Inflation targeting (IT)--a policy framework that directly targets an explicit
inflation goal--has gained widespread attention recently as it has been adopted
by several OECD countries. There is a growing body of literature on the
ultimate long-term benefits of price stability and on theoretical issues related
to inflation targeting. But the short duration of this practice has limited
the number of works that empirically analyze the performance of IT regimes.
This paper examines the British inflation targeting experience since 1993 by
focusing on the out-of-sample forecast performance of models fitted to the
1980s. The model over-predicts actual short-term and long-term interest rates,
while its inflation forecast is on tract for the recent period. This implies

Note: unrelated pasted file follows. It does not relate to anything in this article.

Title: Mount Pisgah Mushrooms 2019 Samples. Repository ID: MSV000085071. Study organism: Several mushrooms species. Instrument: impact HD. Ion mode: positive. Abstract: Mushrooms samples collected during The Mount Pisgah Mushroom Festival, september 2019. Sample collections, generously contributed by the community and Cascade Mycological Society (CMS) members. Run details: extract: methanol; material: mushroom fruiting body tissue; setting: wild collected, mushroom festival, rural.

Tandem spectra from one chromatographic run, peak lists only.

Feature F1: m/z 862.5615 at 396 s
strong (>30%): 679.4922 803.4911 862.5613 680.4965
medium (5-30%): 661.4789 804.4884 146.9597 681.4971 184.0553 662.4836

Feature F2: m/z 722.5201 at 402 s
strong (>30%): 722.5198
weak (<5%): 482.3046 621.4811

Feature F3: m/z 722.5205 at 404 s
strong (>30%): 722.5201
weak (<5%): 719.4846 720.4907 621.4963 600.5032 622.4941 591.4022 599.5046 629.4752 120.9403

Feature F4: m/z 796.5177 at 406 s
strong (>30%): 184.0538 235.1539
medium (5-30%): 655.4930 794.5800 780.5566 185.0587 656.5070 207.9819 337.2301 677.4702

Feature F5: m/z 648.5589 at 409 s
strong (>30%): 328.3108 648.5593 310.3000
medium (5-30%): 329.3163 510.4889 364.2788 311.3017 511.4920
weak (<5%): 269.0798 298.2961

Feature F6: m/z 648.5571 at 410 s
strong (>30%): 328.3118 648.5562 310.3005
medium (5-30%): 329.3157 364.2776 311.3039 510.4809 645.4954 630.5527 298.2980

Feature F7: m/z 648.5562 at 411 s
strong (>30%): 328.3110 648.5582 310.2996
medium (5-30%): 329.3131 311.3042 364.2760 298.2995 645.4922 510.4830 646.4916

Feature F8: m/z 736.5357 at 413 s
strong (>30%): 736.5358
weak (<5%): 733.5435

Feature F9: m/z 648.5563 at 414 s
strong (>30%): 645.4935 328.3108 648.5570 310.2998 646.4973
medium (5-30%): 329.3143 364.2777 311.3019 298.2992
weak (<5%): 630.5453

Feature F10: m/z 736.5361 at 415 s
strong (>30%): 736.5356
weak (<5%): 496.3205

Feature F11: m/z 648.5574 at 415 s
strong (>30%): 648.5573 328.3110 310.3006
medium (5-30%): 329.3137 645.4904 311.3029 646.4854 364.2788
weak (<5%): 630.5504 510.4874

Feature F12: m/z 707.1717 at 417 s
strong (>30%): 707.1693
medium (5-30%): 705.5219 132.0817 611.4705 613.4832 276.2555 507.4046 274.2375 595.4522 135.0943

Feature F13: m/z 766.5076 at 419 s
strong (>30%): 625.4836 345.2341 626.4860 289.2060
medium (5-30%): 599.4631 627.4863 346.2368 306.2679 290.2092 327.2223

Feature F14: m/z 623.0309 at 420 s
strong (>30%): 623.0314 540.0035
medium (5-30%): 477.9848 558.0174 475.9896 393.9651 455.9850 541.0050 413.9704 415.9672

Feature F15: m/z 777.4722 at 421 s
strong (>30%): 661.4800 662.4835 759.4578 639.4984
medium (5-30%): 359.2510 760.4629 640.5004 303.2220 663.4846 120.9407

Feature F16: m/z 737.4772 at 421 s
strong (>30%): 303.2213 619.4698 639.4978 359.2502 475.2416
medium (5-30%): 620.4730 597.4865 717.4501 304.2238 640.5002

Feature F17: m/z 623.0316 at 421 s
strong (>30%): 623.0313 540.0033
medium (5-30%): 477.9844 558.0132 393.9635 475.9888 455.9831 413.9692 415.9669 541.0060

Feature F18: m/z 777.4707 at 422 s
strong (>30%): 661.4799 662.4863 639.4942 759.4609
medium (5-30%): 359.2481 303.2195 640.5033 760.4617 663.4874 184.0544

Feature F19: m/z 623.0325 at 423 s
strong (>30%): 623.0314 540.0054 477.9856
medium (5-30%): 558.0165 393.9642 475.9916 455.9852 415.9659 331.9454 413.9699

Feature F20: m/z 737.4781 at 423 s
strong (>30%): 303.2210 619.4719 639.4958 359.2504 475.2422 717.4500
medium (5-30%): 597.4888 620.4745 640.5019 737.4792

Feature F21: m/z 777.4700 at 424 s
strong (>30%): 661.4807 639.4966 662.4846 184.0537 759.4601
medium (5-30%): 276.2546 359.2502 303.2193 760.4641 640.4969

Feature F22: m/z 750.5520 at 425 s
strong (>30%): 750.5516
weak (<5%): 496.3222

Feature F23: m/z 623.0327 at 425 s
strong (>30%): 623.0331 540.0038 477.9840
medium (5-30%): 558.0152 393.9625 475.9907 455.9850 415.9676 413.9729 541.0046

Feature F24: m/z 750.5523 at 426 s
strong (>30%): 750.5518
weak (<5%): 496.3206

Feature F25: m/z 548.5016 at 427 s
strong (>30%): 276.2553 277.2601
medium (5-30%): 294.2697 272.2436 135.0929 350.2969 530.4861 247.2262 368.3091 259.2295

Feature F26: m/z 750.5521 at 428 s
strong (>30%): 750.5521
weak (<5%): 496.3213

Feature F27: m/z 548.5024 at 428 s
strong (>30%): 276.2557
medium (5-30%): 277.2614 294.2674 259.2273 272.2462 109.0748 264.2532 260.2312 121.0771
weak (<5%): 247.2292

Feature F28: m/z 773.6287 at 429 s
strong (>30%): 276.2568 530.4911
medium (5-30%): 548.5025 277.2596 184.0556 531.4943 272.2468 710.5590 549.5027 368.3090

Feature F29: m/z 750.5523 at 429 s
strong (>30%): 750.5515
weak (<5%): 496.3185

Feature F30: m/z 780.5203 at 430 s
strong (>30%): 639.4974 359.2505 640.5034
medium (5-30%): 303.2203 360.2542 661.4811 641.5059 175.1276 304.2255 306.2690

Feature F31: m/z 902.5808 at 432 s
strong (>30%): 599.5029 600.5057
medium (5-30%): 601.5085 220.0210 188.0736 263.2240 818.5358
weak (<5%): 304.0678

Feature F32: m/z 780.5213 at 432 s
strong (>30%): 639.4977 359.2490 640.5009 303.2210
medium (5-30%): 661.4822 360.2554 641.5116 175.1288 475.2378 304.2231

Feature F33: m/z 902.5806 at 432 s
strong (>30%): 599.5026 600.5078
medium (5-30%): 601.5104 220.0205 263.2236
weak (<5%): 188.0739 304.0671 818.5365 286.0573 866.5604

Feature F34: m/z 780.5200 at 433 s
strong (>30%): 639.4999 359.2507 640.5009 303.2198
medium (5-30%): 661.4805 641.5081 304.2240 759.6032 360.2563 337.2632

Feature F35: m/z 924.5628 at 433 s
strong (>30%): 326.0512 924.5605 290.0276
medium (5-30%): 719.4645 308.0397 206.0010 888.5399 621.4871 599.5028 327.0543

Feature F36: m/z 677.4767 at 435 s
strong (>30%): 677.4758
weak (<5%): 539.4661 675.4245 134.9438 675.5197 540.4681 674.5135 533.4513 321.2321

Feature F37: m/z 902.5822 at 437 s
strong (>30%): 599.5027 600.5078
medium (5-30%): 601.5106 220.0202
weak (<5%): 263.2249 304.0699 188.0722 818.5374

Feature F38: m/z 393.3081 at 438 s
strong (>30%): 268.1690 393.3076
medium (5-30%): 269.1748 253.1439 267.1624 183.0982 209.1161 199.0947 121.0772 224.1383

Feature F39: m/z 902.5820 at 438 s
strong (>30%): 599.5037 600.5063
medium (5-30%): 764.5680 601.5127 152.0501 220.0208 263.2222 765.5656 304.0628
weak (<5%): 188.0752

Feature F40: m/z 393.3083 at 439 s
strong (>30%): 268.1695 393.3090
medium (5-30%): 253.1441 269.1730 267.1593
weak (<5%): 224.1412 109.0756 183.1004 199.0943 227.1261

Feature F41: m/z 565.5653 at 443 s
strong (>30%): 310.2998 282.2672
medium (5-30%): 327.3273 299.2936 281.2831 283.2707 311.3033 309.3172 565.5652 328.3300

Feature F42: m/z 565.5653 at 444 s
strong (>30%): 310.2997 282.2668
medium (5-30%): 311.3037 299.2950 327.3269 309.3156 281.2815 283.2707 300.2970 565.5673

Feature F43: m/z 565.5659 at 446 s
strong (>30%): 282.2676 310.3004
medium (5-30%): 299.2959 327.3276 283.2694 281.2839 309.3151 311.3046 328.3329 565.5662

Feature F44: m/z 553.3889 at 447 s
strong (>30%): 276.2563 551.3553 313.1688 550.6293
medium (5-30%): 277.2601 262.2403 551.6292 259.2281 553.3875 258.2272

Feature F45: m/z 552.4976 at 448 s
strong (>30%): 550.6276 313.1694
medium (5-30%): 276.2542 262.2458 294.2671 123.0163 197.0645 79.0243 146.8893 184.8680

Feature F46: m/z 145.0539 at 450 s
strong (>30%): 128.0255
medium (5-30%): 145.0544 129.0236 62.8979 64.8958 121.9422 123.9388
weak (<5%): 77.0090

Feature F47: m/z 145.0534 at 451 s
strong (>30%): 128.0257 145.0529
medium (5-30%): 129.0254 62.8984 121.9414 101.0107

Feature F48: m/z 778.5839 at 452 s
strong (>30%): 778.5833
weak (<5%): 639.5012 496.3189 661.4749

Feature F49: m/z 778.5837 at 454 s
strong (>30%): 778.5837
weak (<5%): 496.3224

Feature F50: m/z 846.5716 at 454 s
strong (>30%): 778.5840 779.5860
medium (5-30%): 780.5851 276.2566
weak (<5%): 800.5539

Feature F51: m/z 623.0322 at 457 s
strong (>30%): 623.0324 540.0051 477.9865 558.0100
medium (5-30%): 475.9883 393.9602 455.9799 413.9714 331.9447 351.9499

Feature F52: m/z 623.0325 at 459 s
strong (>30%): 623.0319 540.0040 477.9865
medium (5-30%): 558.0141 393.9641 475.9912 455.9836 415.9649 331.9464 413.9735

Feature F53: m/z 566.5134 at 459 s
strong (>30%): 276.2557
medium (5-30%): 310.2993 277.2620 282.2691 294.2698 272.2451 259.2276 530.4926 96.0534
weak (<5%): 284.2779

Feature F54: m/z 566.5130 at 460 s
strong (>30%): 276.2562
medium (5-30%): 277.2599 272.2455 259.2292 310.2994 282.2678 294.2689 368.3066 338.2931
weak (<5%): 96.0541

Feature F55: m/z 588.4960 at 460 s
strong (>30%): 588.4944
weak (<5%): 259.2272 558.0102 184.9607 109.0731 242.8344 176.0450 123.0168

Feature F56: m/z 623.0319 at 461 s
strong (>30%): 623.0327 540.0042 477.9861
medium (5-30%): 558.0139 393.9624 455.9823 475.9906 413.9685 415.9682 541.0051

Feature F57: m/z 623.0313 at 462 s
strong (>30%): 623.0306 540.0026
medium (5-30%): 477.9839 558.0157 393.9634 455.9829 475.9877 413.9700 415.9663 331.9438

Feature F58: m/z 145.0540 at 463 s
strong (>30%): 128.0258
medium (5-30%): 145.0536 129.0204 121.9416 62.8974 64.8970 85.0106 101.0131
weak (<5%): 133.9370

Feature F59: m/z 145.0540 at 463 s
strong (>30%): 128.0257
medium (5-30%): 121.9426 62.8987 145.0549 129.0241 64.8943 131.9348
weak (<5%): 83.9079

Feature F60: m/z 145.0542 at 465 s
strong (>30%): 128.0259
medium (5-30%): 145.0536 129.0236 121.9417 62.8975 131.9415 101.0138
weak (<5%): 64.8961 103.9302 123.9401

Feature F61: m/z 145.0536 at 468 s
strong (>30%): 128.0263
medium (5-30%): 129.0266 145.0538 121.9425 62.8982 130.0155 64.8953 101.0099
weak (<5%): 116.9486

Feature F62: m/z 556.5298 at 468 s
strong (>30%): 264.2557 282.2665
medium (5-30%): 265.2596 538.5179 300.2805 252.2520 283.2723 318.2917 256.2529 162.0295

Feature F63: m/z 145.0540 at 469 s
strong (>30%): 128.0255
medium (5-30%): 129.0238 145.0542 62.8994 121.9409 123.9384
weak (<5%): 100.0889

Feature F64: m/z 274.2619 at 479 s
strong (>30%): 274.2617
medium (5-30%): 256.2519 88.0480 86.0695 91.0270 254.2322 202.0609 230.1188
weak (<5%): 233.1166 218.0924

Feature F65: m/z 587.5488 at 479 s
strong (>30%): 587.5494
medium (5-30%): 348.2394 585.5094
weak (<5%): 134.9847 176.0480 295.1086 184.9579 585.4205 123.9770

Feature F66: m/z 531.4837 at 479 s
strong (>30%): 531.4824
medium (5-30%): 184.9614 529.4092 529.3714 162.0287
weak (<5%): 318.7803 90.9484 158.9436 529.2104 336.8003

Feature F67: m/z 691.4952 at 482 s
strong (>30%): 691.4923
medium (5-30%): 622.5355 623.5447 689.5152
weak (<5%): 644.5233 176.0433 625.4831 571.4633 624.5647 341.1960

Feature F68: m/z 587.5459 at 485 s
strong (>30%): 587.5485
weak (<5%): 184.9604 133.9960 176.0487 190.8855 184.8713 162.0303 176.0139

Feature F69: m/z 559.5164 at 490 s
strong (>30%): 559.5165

that it took less monetary tightening to obtain a favorable inflation outcome.
Identical exercises were repeated for France and the US, countries that have
not adopted IT but have experienced low inflation in the recent period. The
results for these countries show that recent low inflation has not been unusual
when compared to forecasts from the models designed to fit the second half of
the 1980s. That is, given the level of inflation, the degree of actual
monetary policy tightness (measured in terms of short-term interest rate) is
about what the model expects. Findings of this paper could be explained by
enhanced credibility of the UK monetary policy since the adoption of IT.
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Last update: July 19, 2001